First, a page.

Microsoft's Midori operating-system skunkworks project soldiers on

A new research paper makes a not-so-thinly-veiled reference to Microsoft's secret project to develop a non-Windows-based operating system and programming environment.
Written by Mary Jo Foley, Senior Contributing Editor

Midori -- the Microsoft skunkworks operating-system project -- is still alive and moving forward.

Midori is a new operating system being developed by a team of all-star Microsoft programmers. Midori is not based on the current NT kernel; instead, its original roots can be traced back to Singularity, a Microsoft-Research-developed microkernel operating system. Headed (at least at one point) by Senior Vice President of Technical Strategy Eric Rudder, Midori is believed to be a distributed, concurrent operating system. The product and associated deliverables (a related programming language/framework, etc.) are in technical incubation.


The latest, not-so-thinly-veiled reference to Midori comes via a presentation at last month's OOPSLA 2012 conference. At that event, several Microsoft employees presented a paper entitled "Uniqueness and Reference Immutability for Safe Parallelism." The paper outlines a prototype extension to C# that extends C# so that it supports safe task and data parallelism.

From that paper:

"Our type system models a prototype extension to C# that is in active use by a Microsoft team. We describe their experiences building large systems with this extension....

"A source-level variant of this system, as an extension to C#, is in use by a large project at Microsoft, as their primary programming language."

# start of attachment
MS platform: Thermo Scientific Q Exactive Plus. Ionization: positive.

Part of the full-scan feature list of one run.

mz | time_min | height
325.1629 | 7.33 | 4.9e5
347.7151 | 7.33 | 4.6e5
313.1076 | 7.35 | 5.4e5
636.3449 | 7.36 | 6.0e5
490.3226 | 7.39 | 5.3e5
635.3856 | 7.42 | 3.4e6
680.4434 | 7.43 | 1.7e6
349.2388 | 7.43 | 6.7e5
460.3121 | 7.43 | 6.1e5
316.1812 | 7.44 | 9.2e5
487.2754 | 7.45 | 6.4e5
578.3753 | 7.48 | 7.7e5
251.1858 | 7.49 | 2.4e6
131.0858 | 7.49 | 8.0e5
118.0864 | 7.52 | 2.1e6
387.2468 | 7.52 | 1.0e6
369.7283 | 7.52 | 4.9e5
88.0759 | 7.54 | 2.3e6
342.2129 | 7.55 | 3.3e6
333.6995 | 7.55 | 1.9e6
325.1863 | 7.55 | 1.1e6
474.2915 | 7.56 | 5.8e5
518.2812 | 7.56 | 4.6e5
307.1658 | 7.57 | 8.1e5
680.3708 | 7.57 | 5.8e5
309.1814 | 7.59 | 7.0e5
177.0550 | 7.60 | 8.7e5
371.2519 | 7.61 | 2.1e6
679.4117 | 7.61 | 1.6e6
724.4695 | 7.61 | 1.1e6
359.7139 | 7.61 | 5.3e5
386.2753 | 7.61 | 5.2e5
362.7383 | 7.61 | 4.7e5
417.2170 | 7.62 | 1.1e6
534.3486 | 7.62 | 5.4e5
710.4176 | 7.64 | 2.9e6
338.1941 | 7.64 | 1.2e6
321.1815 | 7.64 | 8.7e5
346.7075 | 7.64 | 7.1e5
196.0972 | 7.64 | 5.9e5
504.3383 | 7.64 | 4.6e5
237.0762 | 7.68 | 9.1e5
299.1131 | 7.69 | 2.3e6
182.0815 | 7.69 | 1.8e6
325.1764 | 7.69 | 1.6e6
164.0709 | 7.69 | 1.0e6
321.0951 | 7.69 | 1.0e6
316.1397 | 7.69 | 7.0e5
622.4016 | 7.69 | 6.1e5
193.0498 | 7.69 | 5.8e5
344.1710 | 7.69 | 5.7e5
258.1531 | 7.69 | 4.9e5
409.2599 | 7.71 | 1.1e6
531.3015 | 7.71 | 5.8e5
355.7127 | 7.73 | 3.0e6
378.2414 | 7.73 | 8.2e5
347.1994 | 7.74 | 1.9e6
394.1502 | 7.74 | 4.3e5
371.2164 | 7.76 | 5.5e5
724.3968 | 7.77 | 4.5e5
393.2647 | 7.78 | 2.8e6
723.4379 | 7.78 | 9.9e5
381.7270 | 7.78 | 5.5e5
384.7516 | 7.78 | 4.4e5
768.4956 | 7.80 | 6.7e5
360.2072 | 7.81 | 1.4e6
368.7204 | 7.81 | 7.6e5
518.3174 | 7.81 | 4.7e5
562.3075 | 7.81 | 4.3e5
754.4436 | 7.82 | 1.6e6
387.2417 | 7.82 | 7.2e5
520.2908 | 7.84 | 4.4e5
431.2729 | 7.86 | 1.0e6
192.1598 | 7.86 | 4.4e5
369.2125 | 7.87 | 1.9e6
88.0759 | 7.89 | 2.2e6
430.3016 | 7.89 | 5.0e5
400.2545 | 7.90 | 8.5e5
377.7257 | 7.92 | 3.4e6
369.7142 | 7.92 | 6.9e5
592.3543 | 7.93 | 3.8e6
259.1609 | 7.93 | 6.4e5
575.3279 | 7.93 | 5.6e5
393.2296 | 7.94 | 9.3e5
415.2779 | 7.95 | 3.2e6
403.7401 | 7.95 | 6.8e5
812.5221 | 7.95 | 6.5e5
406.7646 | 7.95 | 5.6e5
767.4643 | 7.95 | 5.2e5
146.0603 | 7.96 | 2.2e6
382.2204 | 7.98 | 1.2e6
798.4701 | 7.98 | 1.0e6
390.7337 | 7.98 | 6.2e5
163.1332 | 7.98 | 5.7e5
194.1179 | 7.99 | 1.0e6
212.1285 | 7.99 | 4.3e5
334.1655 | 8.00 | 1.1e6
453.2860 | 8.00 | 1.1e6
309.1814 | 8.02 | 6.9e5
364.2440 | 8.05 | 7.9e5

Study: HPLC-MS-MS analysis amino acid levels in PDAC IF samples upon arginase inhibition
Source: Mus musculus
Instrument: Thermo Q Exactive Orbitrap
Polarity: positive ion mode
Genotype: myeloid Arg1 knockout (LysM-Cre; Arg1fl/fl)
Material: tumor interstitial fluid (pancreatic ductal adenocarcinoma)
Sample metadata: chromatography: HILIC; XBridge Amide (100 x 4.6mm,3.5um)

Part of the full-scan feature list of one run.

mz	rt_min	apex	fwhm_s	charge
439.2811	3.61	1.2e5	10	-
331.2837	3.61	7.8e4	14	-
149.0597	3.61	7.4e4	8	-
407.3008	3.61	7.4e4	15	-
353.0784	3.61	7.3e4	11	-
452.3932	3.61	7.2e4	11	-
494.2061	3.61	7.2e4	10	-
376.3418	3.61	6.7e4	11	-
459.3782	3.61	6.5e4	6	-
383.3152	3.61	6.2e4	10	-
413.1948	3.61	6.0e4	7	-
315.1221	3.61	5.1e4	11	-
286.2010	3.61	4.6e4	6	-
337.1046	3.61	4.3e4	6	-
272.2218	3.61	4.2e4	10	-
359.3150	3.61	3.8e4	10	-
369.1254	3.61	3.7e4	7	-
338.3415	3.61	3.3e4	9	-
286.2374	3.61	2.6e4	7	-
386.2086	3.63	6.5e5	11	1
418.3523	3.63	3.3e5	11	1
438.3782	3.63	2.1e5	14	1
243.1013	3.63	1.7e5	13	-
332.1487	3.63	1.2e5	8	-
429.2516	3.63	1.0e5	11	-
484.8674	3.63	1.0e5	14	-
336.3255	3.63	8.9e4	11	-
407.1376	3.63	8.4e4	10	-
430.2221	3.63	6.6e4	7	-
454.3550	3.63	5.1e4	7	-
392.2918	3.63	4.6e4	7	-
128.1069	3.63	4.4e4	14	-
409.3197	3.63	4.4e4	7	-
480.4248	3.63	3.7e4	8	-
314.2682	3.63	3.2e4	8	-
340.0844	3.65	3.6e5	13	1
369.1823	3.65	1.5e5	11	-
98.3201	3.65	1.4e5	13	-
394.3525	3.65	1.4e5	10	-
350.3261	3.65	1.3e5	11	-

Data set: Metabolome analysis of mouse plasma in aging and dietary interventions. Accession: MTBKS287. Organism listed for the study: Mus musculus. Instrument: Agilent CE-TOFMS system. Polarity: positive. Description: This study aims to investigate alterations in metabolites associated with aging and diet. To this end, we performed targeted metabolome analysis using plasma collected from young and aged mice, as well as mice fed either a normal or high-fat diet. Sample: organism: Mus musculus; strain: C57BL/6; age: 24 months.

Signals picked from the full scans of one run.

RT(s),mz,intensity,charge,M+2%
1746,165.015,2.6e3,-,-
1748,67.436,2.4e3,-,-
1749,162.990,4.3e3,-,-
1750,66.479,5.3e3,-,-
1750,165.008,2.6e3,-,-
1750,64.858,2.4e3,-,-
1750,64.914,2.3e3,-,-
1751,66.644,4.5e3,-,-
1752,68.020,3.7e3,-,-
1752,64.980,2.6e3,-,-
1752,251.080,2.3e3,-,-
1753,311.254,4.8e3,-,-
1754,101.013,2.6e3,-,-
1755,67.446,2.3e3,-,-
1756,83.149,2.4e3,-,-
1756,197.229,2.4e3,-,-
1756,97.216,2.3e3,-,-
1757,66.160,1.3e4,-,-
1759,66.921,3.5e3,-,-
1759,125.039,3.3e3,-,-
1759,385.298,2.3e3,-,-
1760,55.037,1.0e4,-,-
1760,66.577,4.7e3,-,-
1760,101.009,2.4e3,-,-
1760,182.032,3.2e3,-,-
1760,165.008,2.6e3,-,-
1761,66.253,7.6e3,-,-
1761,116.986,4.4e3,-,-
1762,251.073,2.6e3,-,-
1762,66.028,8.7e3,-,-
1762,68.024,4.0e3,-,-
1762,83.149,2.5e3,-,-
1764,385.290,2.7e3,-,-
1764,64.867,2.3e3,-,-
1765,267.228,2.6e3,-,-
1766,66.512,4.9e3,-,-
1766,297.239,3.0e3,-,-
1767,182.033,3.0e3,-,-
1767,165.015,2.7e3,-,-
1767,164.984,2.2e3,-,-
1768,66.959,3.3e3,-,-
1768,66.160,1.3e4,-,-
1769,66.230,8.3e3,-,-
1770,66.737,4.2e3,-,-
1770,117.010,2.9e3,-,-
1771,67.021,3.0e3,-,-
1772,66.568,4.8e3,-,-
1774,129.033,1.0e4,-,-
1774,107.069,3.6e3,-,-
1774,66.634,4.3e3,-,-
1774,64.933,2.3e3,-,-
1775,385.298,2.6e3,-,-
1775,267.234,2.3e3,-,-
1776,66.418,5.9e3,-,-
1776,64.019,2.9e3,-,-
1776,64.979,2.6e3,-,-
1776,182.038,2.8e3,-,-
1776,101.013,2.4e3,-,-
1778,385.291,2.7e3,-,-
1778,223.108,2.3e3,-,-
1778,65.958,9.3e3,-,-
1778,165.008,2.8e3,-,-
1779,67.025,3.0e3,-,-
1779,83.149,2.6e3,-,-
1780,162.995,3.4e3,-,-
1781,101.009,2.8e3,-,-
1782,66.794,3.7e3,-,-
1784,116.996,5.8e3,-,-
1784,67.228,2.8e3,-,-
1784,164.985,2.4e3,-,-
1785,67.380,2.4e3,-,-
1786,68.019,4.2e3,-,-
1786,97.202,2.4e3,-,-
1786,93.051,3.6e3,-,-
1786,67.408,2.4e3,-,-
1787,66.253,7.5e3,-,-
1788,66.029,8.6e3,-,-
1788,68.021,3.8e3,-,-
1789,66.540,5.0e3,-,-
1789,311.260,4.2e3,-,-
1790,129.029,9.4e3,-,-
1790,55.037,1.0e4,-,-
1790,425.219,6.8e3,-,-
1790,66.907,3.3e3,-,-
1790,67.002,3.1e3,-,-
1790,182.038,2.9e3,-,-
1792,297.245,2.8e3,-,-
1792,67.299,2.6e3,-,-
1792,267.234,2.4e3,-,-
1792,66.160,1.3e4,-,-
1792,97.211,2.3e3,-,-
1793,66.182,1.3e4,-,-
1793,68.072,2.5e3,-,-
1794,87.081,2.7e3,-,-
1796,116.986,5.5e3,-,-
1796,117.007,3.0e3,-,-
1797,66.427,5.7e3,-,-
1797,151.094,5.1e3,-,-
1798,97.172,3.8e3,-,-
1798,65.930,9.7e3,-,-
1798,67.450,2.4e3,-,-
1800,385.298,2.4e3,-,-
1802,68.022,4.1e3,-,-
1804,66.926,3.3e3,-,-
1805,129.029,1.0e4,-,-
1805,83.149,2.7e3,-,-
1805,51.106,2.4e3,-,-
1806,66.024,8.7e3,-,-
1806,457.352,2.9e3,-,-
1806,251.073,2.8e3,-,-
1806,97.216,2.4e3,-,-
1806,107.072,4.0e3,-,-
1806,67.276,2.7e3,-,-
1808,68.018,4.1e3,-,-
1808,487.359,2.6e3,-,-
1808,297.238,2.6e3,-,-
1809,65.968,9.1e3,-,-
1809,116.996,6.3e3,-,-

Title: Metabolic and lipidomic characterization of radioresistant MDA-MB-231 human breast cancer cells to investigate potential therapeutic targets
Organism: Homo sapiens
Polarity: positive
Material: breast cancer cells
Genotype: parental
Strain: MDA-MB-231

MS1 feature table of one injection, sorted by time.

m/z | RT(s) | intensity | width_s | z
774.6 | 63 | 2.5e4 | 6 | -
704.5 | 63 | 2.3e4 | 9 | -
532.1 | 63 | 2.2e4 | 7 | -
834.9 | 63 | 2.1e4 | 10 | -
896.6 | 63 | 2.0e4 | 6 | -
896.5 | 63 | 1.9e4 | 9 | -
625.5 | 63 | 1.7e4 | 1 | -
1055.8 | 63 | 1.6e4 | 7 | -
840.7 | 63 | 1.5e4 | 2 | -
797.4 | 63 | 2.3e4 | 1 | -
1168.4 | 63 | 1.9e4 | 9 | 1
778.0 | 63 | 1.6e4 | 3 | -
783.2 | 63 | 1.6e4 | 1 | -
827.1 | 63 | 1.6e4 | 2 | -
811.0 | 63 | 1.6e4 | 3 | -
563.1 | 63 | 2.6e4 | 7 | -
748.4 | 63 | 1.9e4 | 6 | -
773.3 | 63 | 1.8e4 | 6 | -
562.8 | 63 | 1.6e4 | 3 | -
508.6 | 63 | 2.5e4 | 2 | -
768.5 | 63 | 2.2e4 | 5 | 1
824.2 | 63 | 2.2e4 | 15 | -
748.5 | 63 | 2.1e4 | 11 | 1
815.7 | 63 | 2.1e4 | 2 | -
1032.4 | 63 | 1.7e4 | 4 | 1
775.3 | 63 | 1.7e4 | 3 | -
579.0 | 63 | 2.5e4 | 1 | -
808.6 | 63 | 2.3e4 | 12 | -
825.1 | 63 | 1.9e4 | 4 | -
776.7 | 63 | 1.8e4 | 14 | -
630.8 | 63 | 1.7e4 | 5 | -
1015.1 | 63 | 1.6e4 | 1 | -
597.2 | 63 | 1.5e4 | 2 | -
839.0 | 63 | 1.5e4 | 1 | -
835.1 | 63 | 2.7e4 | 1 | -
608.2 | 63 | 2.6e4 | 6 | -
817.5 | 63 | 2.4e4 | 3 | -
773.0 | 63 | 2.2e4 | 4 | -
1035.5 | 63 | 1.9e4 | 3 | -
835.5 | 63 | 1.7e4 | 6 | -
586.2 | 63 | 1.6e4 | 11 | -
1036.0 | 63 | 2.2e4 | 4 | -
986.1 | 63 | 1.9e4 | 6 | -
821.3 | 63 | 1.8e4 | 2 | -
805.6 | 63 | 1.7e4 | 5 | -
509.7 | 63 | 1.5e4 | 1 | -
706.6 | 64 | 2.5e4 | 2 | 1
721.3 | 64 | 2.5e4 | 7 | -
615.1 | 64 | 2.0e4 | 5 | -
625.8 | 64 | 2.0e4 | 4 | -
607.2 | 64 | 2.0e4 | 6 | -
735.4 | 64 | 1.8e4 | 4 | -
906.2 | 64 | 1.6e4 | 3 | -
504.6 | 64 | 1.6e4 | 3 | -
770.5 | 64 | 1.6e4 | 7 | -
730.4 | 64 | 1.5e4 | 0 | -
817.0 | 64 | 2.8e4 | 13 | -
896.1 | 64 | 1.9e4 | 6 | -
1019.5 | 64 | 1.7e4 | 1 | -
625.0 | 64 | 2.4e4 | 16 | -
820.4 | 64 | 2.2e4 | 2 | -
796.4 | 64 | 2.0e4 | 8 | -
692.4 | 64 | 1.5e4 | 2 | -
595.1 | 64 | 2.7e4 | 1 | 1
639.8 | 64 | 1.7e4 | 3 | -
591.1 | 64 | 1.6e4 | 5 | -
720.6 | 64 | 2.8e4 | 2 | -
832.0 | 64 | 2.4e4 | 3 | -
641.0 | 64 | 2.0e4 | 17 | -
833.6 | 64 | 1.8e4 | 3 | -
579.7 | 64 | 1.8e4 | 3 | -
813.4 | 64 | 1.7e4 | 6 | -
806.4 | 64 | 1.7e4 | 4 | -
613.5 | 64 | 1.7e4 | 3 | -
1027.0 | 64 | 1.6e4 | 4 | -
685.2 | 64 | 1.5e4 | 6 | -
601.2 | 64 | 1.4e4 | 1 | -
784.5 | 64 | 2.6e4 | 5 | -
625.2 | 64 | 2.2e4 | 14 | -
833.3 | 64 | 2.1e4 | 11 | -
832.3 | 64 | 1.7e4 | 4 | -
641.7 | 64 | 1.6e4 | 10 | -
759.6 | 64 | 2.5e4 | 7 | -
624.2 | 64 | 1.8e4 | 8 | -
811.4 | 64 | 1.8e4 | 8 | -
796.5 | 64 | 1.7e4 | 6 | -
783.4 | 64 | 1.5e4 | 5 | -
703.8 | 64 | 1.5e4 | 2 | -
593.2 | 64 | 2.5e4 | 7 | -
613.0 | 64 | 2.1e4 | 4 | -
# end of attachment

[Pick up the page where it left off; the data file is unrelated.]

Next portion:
This "large project" is the Midori project.

A Microsoft job description for a software architect to help "lead development of our safe concurrent programming model" for the Midori team makes reference to some of the same work outlined in the OOPSLA paper:

"This programming model is a core component of a new, novel operating system, 99% of which is written in type- and memory-safe C#. A core principle we add to managed code is that 1st class, statically enforced concurrency-safety must become a peer of type- and memory-safety. This role demands innovation at each layer of the software stack: programming model abstractions, scheduling (kernel and user-mode/runtime), message passing and asynchrony more generally, shared-memory, data and task parallelism, distributed parallelism, heterogeneity (including vectorization and GPGPU), interaction with processor architecture, feedback directed optimizations, and even language design and compiler implementation."

I found the link to the OOPSLA paper (thanks to a tipster who asked not to be named) via posts on both Rob Jellinghaus' and Joe Duffy's blogs. Both Jellinghaus and Duffy are known to be working on Midori.

Speaking of who is/isn't working on Midori these days, thanks to some sleuthing by "Felix9" of Microsoft Channel 9 fame, we know that former Midori team member Rick Ledoux has left the effort and is now working at Buzzhorn. Matthew Moore, a Softie who has been working on the "Phoenix" compiler framework developed by Microsoft Research and the Microsoft product compiler teams, left Microsoft recently to join Google. (Phoenix has been touted as "the universal compiler backend for upcoming Microsoft languages and development tools.")

Meanwhile, another name to add to the current Midori team roster is Shon Katzenberger, a partner software architect at Microsoft who has worked on another Microsoft incubation project (Tangram), as well as Microsoft Solver Foundation, C# compiler and language design.

Not every Microsoft incubation project ends up seeing the light of day. But given how long the Softies have been working on Midori, I'm thinking this one will end up going commercial at some point.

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